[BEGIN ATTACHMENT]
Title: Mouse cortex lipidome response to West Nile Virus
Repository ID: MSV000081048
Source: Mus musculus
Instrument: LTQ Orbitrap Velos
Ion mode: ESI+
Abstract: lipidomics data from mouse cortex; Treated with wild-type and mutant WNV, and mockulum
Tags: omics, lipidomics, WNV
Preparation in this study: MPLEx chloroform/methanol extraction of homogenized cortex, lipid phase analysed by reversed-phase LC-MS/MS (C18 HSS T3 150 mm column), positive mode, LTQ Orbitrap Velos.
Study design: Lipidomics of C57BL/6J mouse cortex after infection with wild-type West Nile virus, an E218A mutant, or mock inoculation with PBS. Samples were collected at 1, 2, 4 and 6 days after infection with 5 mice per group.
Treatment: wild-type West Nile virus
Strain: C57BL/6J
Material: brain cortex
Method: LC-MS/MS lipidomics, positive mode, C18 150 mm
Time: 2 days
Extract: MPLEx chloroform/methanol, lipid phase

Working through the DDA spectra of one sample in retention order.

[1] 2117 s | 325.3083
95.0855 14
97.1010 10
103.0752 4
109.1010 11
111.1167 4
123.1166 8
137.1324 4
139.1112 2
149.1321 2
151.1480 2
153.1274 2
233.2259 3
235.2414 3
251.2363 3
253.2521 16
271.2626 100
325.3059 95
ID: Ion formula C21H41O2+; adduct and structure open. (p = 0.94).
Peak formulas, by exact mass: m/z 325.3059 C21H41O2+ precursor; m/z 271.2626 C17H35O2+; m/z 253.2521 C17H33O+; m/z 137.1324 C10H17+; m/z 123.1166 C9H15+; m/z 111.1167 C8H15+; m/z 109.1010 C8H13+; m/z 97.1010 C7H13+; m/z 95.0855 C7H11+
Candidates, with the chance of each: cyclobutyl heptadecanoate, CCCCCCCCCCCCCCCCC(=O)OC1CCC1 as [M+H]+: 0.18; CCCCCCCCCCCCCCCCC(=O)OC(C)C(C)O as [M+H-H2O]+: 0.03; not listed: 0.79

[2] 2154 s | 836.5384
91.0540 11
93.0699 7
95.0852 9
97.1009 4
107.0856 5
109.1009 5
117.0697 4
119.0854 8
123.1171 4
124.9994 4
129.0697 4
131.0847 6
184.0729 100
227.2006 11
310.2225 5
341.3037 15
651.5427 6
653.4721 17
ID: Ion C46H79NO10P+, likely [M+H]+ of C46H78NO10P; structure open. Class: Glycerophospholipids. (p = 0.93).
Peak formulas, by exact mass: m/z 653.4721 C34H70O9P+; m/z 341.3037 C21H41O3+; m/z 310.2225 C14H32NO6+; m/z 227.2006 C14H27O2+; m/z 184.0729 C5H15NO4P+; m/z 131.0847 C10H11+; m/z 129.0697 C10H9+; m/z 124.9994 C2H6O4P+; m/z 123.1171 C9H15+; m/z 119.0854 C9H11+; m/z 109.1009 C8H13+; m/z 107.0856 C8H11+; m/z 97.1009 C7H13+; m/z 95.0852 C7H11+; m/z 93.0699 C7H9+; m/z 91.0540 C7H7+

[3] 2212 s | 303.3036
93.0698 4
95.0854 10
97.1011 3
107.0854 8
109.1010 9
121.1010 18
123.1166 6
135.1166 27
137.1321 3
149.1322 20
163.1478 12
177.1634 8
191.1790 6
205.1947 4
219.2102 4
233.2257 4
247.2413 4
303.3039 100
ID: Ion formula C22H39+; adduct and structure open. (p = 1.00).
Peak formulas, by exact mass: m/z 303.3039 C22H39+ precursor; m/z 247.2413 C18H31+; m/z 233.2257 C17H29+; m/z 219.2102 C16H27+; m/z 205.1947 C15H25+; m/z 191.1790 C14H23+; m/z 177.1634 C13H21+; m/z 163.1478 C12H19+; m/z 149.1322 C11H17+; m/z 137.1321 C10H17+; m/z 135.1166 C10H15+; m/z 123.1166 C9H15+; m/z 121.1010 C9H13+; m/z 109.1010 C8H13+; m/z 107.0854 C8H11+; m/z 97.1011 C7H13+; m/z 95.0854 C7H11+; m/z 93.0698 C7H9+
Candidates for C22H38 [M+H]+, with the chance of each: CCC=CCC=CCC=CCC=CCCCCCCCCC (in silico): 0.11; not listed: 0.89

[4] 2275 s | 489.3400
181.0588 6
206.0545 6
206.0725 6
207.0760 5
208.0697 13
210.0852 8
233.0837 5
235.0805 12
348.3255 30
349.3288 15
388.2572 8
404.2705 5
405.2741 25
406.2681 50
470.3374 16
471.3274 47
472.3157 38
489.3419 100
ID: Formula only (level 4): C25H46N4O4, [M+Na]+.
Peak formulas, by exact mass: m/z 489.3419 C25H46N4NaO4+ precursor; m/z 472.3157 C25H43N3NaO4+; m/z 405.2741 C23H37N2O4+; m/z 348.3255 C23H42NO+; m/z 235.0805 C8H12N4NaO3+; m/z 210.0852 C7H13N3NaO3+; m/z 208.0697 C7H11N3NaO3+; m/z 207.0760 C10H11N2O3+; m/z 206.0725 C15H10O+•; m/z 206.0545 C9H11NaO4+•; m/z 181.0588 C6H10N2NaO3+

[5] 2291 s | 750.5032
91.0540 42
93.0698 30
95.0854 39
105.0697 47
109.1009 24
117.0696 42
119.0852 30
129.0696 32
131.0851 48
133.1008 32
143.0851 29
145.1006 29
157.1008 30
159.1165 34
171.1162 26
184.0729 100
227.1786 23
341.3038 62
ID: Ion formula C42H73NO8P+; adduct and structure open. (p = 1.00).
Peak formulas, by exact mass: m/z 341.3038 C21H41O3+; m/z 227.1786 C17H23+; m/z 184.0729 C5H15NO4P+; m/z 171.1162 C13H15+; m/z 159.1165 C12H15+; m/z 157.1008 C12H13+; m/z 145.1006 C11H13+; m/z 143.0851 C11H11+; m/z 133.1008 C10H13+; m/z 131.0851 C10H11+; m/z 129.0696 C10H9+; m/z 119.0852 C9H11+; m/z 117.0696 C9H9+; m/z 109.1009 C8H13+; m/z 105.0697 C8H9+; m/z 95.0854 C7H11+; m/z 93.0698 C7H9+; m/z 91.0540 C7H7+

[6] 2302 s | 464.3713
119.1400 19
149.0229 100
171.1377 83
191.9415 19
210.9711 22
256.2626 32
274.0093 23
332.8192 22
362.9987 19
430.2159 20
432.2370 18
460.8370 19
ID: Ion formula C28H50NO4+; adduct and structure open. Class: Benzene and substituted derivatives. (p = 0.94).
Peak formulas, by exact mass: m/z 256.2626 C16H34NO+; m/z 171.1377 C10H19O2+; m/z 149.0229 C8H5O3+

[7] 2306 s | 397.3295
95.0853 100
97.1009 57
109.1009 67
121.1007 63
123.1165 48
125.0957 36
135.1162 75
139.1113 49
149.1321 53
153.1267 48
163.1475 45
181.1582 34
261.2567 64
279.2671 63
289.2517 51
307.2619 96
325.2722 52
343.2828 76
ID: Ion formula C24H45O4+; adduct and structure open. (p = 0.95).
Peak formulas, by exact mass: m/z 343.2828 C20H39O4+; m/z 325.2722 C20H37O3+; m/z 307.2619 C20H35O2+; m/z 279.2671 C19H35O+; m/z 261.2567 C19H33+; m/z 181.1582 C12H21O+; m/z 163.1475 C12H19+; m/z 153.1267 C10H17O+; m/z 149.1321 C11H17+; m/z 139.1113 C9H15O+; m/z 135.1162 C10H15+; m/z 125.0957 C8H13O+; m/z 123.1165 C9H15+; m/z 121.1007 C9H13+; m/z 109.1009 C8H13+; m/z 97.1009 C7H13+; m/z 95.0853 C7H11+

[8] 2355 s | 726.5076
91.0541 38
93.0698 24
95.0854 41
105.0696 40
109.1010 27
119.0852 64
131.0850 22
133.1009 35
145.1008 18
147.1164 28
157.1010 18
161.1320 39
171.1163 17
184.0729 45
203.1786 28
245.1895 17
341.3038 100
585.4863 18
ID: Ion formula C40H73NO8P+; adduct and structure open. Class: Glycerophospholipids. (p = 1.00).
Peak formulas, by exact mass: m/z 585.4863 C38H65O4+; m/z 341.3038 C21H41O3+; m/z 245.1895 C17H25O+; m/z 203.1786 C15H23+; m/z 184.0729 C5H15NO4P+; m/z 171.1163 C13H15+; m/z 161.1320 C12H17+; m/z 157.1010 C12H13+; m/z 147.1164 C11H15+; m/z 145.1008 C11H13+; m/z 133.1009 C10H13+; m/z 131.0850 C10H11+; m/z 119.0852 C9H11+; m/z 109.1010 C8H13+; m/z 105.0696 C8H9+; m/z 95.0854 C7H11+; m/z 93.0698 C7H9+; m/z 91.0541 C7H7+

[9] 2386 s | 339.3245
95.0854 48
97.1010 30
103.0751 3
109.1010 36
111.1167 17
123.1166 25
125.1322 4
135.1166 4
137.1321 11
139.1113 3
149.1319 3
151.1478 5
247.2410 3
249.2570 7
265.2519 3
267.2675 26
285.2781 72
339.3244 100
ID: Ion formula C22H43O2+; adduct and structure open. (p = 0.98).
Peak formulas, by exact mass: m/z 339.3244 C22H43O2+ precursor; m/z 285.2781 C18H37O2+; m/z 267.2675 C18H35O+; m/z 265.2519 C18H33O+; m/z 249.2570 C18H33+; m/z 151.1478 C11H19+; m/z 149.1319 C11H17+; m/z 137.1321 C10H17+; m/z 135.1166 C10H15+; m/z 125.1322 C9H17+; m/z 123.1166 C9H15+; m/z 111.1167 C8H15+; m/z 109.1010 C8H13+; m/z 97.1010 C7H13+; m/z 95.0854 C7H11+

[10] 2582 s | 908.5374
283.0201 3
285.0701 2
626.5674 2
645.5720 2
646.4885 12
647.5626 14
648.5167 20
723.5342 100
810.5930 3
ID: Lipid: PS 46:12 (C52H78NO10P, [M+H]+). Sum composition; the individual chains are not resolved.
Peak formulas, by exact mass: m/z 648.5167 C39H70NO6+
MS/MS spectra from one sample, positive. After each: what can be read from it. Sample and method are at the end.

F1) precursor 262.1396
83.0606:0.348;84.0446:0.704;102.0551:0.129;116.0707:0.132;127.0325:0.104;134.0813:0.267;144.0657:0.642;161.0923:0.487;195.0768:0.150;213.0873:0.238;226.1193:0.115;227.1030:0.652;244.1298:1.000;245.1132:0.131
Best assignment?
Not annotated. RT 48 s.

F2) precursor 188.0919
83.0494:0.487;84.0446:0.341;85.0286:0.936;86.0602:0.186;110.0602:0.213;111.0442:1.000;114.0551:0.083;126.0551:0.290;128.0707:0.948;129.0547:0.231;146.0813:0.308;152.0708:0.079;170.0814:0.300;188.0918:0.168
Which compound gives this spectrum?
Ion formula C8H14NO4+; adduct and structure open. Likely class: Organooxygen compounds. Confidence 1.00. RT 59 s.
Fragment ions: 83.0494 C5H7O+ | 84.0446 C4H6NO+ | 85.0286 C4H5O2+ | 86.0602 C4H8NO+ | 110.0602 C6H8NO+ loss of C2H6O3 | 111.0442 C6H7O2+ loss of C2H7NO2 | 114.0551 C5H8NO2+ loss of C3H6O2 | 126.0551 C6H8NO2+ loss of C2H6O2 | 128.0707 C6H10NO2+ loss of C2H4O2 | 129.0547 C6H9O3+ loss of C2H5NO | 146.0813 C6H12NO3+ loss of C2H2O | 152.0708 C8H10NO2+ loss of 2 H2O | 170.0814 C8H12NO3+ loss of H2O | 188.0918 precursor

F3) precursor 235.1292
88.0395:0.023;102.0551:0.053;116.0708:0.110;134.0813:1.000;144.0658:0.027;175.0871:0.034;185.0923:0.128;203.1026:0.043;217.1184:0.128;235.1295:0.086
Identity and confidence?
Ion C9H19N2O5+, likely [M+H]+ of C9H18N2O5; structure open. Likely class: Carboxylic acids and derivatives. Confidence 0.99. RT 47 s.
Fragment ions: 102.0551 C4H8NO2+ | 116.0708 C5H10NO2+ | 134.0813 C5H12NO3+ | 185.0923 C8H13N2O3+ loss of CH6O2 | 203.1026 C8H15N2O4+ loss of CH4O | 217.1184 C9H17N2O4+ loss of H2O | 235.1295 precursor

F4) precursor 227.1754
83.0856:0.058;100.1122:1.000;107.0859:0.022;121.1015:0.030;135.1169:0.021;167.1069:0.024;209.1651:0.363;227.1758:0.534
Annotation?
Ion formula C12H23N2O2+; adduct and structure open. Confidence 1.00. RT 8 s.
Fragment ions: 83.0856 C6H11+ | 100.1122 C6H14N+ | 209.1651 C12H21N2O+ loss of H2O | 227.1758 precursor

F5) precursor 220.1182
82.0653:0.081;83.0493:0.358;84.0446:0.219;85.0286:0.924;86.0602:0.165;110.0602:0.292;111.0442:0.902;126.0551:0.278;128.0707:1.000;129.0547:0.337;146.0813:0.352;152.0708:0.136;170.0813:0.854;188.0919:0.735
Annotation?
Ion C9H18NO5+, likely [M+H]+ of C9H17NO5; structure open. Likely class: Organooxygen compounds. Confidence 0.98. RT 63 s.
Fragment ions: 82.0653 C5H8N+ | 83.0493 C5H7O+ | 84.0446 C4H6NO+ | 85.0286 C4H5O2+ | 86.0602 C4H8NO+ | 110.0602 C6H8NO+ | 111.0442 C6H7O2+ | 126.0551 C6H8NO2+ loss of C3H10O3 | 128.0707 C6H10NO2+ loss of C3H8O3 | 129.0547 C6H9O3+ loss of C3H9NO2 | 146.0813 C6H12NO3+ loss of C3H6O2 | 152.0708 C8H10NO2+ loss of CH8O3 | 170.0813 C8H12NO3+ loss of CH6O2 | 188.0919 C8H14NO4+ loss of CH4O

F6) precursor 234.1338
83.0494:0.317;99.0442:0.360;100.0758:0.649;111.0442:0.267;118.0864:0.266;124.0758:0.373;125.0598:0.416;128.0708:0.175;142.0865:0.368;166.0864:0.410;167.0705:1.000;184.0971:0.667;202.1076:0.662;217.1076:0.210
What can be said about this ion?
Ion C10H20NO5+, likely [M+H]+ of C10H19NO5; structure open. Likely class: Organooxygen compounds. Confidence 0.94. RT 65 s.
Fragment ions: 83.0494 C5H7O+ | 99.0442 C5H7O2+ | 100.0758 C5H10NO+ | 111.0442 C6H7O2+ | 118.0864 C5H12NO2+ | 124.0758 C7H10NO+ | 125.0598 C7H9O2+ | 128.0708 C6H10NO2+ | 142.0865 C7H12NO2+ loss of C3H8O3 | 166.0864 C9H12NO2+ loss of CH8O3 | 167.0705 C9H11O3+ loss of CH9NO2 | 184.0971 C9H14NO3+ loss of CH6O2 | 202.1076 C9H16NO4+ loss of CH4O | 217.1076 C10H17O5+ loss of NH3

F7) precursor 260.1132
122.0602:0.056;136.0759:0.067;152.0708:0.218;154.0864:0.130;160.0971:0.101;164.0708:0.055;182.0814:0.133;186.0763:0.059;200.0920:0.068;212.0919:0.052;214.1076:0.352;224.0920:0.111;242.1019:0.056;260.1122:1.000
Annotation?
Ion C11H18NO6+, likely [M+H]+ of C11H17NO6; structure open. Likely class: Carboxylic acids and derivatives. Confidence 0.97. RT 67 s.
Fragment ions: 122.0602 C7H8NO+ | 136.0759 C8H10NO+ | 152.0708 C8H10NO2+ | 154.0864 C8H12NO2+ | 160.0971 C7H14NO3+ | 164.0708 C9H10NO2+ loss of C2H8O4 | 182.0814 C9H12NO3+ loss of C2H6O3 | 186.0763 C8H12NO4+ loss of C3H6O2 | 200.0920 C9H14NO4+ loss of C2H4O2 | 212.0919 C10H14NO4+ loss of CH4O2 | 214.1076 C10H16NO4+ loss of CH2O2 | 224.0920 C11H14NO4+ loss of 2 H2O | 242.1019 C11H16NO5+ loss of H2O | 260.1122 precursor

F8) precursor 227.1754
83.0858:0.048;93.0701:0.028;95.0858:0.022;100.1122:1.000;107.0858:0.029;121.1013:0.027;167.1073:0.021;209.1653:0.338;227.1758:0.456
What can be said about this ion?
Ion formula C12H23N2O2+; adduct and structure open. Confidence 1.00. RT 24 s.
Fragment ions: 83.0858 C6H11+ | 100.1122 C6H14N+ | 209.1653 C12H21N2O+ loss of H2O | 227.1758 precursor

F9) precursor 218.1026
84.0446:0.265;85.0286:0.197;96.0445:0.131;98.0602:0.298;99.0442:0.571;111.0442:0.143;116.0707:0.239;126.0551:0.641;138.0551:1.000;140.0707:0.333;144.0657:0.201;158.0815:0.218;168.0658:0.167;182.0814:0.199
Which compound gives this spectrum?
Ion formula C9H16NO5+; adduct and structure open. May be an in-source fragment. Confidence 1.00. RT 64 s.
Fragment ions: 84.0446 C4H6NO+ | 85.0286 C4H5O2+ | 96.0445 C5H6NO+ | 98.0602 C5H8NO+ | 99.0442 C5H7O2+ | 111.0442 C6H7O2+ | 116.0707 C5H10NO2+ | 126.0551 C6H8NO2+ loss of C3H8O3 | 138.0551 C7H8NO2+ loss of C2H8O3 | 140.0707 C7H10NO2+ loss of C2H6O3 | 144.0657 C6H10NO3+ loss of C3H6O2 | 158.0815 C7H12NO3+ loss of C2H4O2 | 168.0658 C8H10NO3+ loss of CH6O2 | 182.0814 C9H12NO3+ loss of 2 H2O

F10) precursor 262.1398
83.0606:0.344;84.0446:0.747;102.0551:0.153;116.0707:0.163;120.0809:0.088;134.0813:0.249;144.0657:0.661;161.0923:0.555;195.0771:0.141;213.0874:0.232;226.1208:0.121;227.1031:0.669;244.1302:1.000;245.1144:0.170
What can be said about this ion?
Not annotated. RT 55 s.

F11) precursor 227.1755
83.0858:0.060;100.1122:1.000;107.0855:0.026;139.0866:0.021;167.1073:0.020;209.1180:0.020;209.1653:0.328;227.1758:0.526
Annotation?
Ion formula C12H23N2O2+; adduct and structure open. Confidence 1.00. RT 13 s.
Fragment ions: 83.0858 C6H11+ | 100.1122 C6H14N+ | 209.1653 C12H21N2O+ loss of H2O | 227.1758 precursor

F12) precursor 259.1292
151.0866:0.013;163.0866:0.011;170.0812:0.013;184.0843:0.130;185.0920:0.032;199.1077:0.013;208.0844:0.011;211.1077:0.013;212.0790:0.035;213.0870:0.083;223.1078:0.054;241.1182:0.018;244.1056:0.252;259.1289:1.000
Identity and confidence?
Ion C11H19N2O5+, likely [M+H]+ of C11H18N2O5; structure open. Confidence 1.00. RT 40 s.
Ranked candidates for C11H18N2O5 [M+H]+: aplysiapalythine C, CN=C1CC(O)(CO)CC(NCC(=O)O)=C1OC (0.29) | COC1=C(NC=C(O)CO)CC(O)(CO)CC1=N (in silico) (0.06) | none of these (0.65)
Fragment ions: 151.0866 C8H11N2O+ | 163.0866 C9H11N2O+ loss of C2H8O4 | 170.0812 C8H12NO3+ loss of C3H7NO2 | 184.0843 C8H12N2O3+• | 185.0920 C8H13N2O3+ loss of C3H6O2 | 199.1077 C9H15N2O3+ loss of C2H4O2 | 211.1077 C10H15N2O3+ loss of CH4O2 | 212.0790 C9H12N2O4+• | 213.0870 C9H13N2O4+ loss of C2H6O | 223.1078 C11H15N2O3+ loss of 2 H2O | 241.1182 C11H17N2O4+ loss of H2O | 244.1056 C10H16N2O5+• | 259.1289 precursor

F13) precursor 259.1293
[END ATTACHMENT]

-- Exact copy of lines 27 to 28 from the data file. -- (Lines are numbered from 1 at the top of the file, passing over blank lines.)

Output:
151.1480 2
153.1274 2